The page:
LIVINGSTON — Livingston Parish’s new jail is full, leaving authorities once more having to pay to house prisoners out of the parish, the Sheriff’s Office has confirmed.
That’s putting yet another financial burden on the Livingston Parish Council, which has to pay the daily fees for housing Livingston’s prisoners in other parishes’ jails, said Thomas Watson, chairman of the council’s Finance Committee.
The council paid $18 million to build the Livingston Parish Detention Center, which went into operation in 2009. The council built the jail after voters agreed to rededicate 25 percent of the revenue from a 1-cent sales tax that had been previously passed to resurface roads.
The jail population problem is made more complex by questions about how quickly prisoners can and should be released on bail and how they can be moved through the court system more quickly.
It’s also complicated by the facts that Livingston is one of the fastest-growing parishes in the state and the Sheriff’s Office houses a large number of state prisoners in the detention center.
Sheriff Willie Graves said the main solution is to add another wing to the jail.
“That’s the only thing that is going to give us some relief,” Graves said in an interview.
Livingston Parish President Mike Grimmer said that’s not a realistic possibility because the parish doesn’t have the money to expand the parish jail.
“There’s no funding source,” for adding another wing, he said. Paying to send Livingston prisoners out of the parish is “whittling away at the general fund, but there’s nothing else we can do,” Grimmer said. “We’re handcuffed. We’re in jail.”
The 84,000-square-foot detention center is designed to house up to 673 prisoners.
Only 617 of those beds are for normal operations and the rest are for medical needs, disciplinary lockdown or other specific purposes, Warden Jim Brown said.
Last week, Brown said he had 620 prisoners in the jail and 65 housed out of the parish.
Of the 620 inmates assigned to the Livingston Parish Detention Center, 160 were state Department of Corrections prisoners the Sheriff’s Office gets paid to house in the jail.
“At some point we will have to take a look at the DOC prisoners,” because they are taking up space that could be used for local prisoners the council pays other jails to hold, Watson said.
The money the Sheriff’s Office receives for housing state prisoners goes toward paying for the additional deputies needed to run the new, larger jail, Brown said.
It took 40 people to operate the old jail, but is taking 75 to operate the larger detention center, he said, adding that he still needs eight to 10 more deputies to have “proper staffing levels.”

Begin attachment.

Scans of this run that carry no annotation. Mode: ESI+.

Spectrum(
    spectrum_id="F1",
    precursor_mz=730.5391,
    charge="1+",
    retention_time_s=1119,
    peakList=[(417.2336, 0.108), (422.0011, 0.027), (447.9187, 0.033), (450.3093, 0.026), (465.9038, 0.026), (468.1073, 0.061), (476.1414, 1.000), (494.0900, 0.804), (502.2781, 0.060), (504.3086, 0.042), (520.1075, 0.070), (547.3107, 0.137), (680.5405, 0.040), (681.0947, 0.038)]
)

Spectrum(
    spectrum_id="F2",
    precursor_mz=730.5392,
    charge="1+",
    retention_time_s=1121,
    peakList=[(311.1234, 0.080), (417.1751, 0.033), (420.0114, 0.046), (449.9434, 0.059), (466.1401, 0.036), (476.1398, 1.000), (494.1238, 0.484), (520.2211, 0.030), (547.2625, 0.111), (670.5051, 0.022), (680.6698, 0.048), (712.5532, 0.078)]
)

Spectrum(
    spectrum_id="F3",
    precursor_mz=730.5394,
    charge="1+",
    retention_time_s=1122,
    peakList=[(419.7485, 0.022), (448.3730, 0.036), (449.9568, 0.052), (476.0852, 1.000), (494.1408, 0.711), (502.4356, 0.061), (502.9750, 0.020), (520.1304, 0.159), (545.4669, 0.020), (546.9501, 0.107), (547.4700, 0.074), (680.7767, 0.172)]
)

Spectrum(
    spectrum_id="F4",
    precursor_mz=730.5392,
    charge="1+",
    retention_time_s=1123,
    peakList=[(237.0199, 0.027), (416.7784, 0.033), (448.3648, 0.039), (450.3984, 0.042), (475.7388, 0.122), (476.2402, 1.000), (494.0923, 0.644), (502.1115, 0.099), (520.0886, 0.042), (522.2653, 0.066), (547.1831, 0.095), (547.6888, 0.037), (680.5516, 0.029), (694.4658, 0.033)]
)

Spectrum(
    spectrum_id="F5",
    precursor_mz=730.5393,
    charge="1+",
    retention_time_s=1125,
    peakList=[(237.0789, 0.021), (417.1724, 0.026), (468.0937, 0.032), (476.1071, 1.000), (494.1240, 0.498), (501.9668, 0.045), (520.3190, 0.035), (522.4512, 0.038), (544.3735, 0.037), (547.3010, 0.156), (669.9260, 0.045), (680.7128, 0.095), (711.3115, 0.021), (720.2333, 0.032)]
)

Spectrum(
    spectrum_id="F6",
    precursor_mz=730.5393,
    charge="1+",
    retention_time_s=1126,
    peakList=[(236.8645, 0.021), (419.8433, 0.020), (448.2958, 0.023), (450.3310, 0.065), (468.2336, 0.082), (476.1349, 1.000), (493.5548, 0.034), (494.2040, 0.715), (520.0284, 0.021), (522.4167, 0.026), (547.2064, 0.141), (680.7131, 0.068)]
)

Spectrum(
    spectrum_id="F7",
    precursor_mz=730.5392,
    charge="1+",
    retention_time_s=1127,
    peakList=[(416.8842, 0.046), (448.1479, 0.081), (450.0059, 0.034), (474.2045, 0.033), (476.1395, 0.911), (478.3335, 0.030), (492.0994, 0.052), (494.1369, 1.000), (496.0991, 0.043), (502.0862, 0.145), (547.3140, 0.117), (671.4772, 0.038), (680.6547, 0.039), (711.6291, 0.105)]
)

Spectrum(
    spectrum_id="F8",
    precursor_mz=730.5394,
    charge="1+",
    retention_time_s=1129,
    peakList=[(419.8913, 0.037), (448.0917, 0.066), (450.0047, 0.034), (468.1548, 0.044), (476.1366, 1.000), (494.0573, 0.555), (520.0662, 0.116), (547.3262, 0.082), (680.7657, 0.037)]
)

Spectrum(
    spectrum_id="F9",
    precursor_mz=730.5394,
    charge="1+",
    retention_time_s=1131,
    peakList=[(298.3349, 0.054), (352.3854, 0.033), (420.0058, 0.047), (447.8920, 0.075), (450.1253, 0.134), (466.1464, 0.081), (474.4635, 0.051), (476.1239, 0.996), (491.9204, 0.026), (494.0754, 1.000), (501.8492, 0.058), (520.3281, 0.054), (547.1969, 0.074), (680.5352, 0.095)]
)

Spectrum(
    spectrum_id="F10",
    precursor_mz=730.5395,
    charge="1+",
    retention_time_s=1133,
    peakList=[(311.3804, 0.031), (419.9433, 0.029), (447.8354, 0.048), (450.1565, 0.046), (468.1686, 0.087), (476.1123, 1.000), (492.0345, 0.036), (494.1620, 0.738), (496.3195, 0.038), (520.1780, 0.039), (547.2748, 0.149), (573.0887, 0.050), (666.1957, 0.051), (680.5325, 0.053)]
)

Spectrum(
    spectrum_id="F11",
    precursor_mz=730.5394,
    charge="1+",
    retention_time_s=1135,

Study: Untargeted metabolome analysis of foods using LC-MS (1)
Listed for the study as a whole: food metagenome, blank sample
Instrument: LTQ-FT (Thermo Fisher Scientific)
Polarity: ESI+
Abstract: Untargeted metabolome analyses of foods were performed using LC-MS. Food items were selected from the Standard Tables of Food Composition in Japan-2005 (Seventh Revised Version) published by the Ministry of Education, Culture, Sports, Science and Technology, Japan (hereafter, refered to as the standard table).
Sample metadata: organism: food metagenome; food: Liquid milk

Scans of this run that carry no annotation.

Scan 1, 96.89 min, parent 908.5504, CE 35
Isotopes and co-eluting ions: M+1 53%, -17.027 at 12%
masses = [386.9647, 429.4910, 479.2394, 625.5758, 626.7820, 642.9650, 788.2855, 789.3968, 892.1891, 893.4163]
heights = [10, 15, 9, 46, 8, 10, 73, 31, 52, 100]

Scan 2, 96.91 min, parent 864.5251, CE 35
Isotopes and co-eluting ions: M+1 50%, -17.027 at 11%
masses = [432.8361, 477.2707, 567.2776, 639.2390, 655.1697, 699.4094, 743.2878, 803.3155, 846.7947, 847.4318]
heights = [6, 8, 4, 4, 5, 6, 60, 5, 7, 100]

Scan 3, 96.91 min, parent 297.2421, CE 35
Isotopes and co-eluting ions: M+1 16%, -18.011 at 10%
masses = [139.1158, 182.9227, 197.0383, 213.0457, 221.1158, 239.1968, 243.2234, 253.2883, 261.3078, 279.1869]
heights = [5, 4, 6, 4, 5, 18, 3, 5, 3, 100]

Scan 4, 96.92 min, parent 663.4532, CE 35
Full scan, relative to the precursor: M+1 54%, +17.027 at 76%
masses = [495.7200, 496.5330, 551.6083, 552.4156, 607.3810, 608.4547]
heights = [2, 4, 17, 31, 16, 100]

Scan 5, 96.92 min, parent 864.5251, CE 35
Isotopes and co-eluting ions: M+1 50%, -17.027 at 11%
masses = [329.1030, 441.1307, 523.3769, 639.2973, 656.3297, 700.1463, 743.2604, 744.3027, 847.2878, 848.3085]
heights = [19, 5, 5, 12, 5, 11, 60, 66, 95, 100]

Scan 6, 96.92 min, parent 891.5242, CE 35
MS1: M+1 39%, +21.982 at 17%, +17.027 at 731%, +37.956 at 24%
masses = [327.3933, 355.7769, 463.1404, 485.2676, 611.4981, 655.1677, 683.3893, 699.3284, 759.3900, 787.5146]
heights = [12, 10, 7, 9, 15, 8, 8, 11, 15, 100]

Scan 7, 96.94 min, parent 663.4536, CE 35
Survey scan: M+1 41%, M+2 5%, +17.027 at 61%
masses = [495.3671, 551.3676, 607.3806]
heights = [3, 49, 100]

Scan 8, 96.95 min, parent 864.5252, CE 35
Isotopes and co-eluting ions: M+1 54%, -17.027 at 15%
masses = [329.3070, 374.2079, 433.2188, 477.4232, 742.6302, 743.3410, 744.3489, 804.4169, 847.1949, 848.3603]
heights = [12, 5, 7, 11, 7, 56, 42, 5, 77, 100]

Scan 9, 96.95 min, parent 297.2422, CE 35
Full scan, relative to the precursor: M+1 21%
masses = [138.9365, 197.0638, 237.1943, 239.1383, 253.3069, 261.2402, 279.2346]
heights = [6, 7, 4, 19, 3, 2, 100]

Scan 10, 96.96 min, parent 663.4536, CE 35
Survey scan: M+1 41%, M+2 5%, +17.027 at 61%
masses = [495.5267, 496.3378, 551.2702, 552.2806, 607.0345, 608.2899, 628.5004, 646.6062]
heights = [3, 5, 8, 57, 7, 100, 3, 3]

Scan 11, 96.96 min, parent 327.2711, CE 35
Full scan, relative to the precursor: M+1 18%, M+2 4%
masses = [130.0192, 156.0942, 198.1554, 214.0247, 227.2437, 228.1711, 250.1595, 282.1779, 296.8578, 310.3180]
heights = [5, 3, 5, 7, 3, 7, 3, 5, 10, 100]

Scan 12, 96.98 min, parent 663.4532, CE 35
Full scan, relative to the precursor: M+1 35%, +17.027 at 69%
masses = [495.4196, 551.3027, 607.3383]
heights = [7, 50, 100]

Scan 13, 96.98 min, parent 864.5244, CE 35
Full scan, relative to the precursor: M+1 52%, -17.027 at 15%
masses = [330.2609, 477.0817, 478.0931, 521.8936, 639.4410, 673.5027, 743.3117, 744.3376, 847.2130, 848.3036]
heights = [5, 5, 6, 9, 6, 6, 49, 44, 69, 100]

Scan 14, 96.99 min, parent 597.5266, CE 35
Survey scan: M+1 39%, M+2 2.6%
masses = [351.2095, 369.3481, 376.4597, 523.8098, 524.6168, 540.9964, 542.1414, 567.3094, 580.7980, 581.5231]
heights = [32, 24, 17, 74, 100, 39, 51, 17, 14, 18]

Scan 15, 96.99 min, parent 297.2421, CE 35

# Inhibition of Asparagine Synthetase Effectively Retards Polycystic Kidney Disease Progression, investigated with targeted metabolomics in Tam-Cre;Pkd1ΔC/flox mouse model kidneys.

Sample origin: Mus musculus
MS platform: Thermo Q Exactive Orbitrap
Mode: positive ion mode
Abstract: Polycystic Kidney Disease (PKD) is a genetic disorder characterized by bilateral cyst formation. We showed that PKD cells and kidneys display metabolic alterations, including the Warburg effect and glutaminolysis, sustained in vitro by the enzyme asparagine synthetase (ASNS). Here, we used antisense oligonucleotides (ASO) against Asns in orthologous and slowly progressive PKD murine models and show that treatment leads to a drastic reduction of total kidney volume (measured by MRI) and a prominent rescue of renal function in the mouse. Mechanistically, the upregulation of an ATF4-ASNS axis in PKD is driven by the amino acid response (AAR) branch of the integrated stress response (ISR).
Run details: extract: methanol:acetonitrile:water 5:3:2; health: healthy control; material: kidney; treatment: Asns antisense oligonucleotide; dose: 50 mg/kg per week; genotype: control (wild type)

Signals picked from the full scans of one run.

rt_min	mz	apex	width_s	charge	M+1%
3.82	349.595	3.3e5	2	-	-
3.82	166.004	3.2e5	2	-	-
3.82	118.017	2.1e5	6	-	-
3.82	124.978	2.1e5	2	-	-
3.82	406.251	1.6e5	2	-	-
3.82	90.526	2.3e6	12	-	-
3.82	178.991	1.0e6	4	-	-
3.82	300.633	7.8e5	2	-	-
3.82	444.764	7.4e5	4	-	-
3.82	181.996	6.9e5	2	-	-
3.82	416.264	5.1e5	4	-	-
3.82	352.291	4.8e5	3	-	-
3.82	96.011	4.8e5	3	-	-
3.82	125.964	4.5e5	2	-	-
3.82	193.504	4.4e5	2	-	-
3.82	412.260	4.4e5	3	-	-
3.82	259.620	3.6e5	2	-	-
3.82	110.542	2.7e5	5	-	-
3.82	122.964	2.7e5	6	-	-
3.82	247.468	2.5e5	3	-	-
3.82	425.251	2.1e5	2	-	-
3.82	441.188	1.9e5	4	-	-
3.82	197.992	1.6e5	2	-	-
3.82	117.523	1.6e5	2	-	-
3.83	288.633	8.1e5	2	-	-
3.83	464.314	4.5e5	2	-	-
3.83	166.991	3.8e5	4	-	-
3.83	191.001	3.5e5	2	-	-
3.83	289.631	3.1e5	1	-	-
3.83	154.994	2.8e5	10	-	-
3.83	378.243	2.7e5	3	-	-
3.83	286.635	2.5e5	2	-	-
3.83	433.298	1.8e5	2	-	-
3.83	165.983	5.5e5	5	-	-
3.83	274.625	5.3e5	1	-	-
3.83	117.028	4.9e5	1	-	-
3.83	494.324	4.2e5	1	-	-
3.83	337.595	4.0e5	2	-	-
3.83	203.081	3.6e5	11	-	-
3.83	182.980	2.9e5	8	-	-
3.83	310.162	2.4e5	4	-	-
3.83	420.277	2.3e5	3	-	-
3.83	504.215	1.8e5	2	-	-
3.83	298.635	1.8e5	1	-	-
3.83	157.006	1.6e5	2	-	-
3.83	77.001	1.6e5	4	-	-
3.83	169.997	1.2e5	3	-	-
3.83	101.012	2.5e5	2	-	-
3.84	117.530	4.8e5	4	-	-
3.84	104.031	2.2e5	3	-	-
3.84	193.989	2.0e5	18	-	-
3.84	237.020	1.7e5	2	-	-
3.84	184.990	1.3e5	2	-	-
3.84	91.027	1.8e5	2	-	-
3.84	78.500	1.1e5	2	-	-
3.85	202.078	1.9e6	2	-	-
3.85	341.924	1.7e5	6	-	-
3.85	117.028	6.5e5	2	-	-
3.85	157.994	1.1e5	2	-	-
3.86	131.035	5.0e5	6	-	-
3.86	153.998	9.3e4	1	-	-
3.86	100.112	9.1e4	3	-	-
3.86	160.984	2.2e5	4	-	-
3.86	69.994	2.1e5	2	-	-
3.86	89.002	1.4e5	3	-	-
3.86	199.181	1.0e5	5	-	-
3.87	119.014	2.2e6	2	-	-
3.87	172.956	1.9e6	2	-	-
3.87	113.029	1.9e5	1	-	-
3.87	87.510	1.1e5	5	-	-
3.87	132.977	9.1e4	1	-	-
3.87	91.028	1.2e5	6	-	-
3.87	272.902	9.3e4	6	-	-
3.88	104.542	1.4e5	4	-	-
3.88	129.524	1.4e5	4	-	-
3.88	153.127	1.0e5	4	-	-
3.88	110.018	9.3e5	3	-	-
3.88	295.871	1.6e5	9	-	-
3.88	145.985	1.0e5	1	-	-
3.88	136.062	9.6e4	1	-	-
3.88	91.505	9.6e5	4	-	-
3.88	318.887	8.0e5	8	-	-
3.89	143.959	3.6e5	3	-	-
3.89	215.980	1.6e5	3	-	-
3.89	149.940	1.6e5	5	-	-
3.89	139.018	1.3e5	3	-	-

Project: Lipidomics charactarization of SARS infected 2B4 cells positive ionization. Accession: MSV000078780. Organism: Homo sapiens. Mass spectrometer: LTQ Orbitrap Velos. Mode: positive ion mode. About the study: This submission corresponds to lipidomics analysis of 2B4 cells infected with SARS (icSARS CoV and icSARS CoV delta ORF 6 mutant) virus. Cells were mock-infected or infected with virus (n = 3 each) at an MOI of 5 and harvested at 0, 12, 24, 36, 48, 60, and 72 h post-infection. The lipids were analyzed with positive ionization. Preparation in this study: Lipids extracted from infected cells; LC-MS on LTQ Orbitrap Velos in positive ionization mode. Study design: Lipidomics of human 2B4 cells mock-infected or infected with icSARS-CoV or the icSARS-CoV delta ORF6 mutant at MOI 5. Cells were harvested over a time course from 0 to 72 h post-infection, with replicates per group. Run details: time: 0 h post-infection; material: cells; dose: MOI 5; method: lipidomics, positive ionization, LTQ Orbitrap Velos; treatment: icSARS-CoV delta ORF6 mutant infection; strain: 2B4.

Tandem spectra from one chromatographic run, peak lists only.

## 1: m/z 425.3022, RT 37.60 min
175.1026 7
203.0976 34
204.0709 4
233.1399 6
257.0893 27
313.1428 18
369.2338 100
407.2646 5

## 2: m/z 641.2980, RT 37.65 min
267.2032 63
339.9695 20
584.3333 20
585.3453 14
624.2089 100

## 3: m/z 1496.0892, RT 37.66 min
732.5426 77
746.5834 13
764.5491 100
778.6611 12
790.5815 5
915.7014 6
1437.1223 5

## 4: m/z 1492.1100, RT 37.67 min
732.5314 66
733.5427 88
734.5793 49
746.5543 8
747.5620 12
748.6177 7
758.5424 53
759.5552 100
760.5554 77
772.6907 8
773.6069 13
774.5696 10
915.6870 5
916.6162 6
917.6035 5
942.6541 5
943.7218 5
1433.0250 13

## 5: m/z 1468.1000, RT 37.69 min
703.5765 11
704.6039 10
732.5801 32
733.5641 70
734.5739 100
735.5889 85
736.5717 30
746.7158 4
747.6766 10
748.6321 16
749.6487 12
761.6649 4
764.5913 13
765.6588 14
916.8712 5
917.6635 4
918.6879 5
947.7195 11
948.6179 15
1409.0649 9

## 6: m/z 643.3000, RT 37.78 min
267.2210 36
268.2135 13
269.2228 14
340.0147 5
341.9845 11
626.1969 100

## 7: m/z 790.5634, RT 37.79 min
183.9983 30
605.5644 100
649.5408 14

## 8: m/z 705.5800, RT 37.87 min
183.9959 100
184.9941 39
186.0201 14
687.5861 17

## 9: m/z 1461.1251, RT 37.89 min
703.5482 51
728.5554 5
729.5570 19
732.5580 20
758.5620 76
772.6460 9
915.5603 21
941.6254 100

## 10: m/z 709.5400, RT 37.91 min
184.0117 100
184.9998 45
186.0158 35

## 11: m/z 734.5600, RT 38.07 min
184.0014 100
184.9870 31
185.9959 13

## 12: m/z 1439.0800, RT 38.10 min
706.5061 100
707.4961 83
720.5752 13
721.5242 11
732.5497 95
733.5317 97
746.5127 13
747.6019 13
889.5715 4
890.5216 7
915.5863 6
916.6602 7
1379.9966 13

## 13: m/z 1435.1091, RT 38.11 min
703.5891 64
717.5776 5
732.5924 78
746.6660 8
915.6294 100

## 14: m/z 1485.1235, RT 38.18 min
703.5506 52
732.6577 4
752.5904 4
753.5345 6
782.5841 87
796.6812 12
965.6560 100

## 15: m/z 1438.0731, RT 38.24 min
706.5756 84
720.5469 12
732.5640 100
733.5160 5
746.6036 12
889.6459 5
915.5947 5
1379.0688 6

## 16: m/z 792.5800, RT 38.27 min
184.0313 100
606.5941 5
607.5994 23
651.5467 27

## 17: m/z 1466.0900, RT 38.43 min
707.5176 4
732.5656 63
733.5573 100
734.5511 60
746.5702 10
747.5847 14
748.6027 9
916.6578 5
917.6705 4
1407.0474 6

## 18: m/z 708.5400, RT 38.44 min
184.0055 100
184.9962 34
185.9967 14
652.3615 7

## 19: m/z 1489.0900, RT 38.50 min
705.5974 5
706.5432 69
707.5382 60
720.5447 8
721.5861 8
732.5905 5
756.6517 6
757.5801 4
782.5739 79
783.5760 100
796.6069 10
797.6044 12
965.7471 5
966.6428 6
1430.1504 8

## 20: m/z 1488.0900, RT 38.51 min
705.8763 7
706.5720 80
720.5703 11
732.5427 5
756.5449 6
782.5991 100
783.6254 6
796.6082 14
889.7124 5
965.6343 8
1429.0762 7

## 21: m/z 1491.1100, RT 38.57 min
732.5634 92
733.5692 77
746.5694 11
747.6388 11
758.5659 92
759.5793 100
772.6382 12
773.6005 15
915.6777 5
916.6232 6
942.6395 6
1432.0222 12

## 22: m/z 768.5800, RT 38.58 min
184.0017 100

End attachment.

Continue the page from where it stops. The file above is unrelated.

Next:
The Sheriff’s Office receives $24.39 per day for each state prisoner it holds.
The cost to the council for housing Livingston Parish prisoners in the Richland Parish jail is $21.39 each per day.
Parish Treasurer Stuart Sonnier estimates the cost to the council of confining prisoners out of the parish will total $233,386 by the end of the year.
Watson said he foresees charges of about $44,000 a month to the council continuing next year.
“It will take away from our ability to provide for some other public service,” Watson said.
He said he would like to see judges make some changes in the procedure for allowing prisoners to make bail if they aren’t dangerous.
Chief Judge Robert Morrison of 21st Judicial District Court said judges already do that when prisoners have previous records demonstrating they would show up for court dates and trials.
In cases in which people jailed on traffic offenses can’t make bail, judges are giving them speedy trials and usually releasing them with credit for time served, Morrison said.
Having more judges would help, especially when a new courthouse is built and more courtroom space is available, but more jail space eventually will have to be added, he said.
Watson also said building the new parish courthouse would help, but he added that the project won’t go under construction until next year.
“Because we have so few courtrooms, our inmates are waiting longer than they need to for trial,” Watson said.
The problem of moving people facing trial through the judicial system so that they can either be released from parish jail or sent to prison at state cost is made more difficult when prisoners are sent out of parish.
If they are in another parish, they are more likely to “fall through the cracks,” not get transported to court at the proper times and end up staying in jail longer at parish expense, Watson said.